Why business competitions are leveling the playing field for African entrepreneurs today than previous generations

A few weeks ago I was privileged to pitch at the Get In the Ring Competition (GITR) and it was one of the most thrilling experiences you could ever have. We stood in a boxing ring, side by side with our opponents, and battled our way through five rounds of business pitching.

The Get In the Ring (GITR) is a global business pitching competition where start-ups face each other in a boxing ring and compete for five rounds of 30 seconds each. Each round has a designated theme i.e. Team, Achievements, Business Model and Financials, with the contestants’ performance rated per round. Here is what such competitions offer entrepreneurs today from my experience at the 2018 GITR competition.


For a start, the competition was held at the Metta start-up hub in Nairobi, a hive of activity where exposure hits you in the face the moment you walk in, the place is filled with people of influence within the Kenyan and global start-up ecosystem. I even remember seeing Herve Kubwimana in the crowd, he is the Program Manager and Africa Lead for the Global Merck Accelerator, which runs an incubation program for start-ups all over the world.

Get in the Ring business pitching competition image from https://twitter.com/fuuzo_world

Competition participants, stood to win prizes including a one-year membership at Metta, where you would get to work from the start-up hub, attend all events and access their wide networks for a whole year. Considering that a large number of the participants were young-some students, imagine the impact it would have on them to spend a whole year in the company of experienced entrepreneurs. An opportunity that the older generation would die to have, back in their days.

Additionally, the winner of the competition would get to go represent Kenya in Portugal (all expenses paid) at the global GITR competition, where investors and entrepreneurs from all over the world would be interacting for days on end. Again, imagine the possible impact of that kind of exposure.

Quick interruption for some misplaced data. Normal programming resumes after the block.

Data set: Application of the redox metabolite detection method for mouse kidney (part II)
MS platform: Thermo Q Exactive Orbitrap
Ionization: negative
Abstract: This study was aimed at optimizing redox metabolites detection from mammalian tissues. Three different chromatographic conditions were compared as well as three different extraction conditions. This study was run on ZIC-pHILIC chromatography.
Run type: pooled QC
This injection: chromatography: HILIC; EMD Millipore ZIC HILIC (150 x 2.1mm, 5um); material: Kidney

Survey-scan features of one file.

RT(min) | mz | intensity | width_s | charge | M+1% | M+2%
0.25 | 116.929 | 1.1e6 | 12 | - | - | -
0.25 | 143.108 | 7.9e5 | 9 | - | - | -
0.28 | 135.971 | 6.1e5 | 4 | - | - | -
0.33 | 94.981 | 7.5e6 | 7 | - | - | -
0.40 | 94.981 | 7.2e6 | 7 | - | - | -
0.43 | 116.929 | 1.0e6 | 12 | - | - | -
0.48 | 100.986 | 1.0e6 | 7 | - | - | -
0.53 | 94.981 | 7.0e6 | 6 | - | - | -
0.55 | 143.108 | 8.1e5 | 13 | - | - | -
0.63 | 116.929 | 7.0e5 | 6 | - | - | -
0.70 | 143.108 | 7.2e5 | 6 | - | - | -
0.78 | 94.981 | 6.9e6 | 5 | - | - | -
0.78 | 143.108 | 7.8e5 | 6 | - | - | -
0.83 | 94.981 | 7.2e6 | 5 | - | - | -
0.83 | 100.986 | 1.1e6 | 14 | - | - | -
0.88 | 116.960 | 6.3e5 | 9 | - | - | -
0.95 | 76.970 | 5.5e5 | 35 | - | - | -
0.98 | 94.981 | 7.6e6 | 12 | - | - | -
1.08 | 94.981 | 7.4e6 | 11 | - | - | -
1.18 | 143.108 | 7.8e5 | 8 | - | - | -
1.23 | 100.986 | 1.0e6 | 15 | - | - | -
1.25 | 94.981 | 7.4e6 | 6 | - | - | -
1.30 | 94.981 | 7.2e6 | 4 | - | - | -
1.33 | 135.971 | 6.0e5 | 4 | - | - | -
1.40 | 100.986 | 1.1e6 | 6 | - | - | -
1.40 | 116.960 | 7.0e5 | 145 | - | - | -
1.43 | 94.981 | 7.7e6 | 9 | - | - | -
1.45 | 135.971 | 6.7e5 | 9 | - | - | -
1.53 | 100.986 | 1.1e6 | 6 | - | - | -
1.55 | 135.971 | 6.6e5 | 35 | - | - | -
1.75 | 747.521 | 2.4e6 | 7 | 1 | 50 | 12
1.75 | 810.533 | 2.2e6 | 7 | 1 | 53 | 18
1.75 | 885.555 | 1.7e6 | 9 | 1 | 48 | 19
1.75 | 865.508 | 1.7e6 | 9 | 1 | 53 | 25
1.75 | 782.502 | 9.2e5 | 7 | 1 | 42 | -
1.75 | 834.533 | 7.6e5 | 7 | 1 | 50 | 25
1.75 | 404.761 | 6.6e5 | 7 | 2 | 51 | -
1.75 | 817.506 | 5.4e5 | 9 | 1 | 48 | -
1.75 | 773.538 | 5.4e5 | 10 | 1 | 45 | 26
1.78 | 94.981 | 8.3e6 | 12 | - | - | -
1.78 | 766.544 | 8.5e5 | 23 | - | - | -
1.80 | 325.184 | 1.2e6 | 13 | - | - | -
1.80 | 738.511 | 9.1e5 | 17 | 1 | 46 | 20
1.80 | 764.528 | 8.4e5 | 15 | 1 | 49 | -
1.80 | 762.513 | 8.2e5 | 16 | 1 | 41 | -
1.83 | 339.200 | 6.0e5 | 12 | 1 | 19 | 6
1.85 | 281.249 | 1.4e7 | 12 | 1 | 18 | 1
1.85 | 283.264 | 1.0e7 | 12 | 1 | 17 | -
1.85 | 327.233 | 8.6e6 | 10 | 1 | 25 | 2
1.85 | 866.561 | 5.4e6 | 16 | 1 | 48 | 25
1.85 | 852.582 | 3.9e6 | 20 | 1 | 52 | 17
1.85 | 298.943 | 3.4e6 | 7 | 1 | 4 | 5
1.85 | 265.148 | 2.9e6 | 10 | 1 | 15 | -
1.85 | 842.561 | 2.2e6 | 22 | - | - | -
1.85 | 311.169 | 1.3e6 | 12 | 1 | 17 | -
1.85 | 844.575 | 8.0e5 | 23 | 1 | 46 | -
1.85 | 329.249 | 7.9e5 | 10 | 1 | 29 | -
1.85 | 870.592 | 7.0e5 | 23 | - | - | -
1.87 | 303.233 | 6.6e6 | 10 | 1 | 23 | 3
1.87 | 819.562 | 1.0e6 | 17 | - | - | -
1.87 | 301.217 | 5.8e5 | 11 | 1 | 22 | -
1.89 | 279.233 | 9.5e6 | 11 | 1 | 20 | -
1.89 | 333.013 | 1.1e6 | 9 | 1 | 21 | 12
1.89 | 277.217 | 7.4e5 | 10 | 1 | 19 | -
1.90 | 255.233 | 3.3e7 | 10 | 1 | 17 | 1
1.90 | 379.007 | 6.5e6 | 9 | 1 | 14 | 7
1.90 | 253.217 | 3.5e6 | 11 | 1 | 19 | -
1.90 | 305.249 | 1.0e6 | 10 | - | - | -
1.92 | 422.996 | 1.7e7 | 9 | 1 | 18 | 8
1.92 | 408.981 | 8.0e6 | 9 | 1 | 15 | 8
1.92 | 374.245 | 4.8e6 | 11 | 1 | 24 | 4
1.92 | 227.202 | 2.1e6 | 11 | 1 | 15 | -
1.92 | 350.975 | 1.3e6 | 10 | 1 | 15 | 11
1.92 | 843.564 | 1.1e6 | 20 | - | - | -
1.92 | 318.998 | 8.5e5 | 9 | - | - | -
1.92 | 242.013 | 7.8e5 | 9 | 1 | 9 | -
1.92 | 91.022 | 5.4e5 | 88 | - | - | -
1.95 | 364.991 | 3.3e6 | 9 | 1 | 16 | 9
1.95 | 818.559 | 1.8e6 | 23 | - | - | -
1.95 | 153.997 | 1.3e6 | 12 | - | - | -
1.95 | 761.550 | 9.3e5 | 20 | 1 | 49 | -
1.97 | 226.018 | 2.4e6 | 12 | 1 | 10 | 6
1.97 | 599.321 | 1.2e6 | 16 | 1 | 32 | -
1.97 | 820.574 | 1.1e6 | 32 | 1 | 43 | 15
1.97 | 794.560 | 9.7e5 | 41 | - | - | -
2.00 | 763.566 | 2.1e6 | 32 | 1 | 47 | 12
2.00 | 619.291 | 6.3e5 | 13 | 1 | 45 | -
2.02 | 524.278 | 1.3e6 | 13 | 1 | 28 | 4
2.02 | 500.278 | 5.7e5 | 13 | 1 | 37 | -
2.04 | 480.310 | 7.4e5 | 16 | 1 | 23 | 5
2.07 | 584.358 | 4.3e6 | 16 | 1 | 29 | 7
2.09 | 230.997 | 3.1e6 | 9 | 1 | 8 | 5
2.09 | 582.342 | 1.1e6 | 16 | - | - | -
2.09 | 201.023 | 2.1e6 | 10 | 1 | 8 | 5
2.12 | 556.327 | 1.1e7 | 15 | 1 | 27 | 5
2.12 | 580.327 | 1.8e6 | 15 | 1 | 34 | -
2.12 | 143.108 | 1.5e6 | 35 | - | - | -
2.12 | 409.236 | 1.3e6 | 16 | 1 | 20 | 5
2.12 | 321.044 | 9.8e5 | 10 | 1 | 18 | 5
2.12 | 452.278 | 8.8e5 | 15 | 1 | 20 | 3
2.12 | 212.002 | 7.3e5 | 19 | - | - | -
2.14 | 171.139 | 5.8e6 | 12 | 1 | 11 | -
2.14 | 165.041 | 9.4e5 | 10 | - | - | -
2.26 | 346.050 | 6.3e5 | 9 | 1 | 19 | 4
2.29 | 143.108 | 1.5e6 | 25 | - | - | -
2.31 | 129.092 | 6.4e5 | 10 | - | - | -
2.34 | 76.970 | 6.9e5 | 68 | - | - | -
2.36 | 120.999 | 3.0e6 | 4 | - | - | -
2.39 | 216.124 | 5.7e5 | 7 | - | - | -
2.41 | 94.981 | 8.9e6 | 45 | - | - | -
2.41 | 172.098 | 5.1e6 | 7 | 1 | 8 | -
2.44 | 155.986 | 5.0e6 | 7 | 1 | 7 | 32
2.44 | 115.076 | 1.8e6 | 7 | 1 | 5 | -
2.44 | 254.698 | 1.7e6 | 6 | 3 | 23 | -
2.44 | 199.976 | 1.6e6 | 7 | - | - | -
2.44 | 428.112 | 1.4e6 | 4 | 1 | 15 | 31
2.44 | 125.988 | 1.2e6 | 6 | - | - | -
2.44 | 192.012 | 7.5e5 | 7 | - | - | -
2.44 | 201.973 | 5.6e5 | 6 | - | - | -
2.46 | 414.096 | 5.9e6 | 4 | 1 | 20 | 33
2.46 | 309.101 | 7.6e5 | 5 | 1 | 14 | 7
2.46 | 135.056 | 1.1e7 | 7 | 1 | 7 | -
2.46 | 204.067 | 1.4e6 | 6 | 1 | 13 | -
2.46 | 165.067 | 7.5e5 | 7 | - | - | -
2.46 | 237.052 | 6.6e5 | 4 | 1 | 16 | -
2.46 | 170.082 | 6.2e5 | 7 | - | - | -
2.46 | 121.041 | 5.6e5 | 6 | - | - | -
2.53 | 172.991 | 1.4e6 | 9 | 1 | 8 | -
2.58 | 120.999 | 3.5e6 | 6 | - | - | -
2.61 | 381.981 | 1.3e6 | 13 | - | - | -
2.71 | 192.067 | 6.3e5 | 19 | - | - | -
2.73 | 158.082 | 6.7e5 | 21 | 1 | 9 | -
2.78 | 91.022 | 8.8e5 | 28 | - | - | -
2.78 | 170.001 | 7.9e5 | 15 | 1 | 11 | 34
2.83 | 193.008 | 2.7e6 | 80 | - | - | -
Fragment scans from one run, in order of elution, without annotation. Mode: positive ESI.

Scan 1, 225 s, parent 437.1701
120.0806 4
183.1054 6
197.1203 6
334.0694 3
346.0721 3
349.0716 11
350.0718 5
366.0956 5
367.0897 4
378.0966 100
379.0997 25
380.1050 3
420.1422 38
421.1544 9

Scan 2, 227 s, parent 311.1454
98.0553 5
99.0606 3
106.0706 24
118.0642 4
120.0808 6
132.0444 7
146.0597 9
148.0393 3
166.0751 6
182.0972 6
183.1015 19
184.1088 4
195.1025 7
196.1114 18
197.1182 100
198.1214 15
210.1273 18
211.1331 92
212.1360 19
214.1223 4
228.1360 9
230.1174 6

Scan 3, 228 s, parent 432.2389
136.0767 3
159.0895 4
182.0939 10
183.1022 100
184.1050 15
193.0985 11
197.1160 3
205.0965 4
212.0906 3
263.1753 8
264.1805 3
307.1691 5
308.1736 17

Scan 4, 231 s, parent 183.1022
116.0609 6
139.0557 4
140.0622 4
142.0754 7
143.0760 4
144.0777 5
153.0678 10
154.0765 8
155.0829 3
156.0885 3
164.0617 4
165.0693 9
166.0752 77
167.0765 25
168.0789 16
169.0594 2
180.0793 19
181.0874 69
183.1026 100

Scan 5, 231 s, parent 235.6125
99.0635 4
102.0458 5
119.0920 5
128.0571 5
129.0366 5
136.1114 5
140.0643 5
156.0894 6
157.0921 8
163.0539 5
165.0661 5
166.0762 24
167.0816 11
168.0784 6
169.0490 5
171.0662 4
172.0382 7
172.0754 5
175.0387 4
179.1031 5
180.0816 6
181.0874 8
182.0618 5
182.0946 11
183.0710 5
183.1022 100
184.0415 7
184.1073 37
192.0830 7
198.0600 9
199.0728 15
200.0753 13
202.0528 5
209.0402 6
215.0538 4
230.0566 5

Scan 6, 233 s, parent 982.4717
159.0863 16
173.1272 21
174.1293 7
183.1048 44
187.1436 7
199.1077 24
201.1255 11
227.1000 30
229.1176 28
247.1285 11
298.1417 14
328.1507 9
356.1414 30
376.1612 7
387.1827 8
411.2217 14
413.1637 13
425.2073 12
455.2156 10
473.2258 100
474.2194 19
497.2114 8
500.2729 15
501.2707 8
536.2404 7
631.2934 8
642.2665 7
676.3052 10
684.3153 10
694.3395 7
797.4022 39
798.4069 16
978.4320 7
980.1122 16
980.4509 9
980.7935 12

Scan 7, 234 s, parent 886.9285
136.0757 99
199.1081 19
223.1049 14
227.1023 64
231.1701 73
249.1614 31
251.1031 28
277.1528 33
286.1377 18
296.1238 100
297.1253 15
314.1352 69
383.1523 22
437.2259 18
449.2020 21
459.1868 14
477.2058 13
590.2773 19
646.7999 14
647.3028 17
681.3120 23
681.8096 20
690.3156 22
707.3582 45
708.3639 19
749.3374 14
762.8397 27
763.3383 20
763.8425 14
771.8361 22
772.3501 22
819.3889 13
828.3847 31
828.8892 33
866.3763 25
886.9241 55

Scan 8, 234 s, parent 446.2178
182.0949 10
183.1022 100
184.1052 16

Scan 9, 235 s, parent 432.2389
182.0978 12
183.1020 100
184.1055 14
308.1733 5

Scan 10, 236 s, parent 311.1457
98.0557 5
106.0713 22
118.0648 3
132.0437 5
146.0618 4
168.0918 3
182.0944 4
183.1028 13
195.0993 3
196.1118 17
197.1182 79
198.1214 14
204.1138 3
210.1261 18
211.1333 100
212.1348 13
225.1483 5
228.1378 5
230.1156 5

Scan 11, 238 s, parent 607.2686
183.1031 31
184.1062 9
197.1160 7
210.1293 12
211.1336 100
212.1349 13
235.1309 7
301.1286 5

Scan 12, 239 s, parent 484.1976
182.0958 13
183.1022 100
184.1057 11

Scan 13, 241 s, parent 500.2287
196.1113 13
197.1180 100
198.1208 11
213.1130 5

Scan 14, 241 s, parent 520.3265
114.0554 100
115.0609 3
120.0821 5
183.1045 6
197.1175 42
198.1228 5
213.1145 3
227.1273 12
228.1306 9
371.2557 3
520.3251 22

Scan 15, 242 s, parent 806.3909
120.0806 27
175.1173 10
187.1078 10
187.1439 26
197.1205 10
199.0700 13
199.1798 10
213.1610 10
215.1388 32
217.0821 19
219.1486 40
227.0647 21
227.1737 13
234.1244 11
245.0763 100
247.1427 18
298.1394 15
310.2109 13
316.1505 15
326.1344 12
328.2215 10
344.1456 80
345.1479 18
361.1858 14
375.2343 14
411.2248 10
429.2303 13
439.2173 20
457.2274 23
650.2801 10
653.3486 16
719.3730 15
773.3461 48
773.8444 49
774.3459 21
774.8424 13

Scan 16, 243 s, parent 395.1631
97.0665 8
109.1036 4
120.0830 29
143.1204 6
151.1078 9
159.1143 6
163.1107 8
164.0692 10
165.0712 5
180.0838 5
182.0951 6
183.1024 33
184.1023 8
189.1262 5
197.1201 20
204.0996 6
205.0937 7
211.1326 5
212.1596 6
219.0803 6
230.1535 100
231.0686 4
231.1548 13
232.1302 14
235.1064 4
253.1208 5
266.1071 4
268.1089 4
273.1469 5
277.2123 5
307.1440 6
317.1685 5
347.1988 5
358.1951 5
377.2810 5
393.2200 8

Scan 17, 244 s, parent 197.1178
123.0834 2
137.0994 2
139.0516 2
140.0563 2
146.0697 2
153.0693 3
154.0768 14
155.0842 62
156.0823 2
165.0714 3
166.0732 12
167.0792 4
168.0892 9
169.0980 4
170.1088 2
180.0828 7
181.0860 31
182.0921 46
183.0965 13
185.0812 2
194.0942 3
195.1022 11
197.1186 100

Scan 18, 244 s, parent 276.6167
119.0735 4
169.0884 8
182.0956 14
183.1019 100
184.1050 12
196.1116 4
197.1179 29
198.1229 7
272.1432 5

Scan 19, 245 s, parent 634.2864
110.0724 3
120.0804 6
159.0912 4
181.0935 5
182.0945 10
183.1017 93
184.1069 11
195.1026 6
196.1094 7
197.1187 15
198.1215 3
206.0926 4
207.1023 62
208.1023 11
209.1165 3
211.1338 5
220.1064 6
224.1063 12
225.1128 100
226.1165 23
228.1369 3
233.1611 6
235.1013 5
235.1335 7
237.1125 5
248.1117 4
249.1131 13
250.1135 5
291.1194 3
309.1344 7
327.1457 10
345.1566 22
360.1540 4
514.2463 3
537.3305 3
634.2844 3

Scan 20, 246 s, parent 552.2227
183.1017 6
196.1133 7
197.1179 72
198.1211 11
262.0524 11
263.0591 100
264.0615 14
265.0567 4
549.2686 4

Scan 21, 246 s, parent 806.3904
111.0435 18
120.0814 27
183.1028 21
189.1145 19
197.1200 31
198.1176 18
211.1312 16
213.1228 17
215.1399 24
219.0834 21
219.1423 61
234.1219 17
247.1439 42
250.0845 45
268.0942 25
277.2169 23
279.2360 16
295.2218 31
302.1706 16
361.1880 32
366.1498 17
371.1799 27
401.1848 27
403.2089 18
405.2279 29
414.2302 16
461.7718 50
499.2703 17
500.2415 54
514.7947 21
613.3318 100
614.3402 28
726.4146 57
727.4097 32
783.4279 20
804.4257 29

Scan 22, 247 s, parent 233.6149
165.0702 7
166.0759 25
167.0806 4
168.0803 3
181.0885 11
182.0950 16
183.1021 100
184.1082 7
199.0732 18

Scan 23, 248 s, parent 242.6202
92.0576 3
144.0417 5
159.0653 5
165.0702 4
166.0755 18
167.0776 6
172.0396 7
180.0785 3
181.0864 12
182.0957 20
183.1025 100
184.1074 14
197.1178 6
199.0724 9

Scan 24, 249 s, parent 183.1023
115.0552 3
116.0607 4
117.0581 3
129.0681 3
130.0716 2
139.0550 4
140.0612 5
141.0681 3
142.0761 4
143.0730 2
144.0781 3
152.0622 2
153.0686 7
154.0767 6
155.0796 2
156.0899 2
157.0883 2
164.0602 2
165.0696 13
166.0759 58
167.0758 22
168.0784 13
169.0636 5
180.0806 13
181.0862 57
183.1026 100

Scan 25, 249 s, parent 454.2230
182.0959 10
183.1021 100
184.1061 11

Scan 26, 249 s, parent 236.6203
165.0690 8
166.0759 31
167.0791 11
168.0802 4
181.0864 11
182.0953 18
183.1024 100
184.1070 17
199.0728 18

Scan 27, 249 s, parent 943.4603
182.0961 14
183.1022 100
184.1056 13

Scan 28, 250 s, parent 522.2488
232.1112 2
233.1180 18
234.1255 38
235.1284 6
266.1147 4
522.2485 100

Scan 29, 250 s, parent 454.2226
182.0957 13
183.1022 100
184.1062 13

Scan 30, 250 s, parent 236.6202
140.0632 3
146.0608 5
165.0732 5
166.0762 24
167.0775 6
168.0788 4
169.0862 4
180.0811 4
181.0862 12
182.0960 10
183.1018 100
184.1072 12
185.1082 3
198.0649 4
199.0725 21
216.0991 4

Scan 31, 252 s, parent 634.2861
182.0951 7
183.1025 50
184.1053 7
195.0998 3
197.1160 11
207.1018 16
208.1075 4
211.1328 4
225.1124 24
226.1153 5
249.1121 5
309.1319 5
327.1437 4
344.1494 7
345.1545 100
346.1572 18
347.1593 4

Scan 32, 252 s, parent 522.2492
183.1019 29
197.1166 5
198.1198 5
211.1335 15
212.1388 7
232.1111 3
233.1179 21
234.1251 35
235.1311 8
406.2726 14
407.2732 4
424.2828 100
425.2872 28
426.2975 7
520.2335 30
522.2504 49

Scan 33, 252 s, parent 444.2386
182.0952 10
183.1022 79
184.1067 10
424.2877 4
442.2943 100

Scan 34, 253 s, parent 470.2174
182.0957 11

The second runners-up would get to go to 22 Sloan in South Africa, arguably Africa’s largest start-up campus, opened in 2017 by renowned entrepreneur Sir Richard Branson founder of the Virgin Group. They would get training and an opportunity to interact with a world-class entrepreneurship network in the campus.


If you have a keen ear you will notice that a lot of entrepreneurs and aspiring business people cite capital as a challenge to starting out in business. Well, business competitions lessen that problem with prize money often up for grab. Chivas Regal-an initiative of the 200-year old whisky brand by the same name, offers up to $ 1 million dollars in prize money that is distributed to the competition’s finalists.

Bank of Africa’s (BMCE) African Entrepreneurship Award also distributes the same amount to its finalists while the Africa Prize competition by the Royal Engineering Academy offers the winner sh3.4 million while the remaining finalists receiving slightly less amounts. Check out the Africa Prize Competition where Three Kenyans are geared up for sh3.4 million jackpot for entrepreneurs in engineering


GITR Kenya, run by Junior Achievement Kenya in partnership with NIC Bank has in past editions been giving cash awards to winners but have since moved to more experiential mentorship-based rewards. This is in order to allow the winning entrepreneurs to develop their ventures further.

Other notable competitions like the Africa Prize Competition, Tony Elumelu Entrepreneurship Programme, Hult Prize, and African Entrepreneurship Award (AEA), all provide mentorship opportunities by world-class mentors with years of experience under their belts. A situation that would be next to impossible were it not for such competitions.

On that note and in reference to the late Njenga Karume’s autobiography Beyond expectations: From charcoal to gold, where he narrates the inspiring tale of his rise from a charcoal seller to one of Kenya’s top business tycoons. What do you think entrepreneurs like Njenga Karume would have done if they had the same opportunities as today’s young and connected (thanks to the internet) generation?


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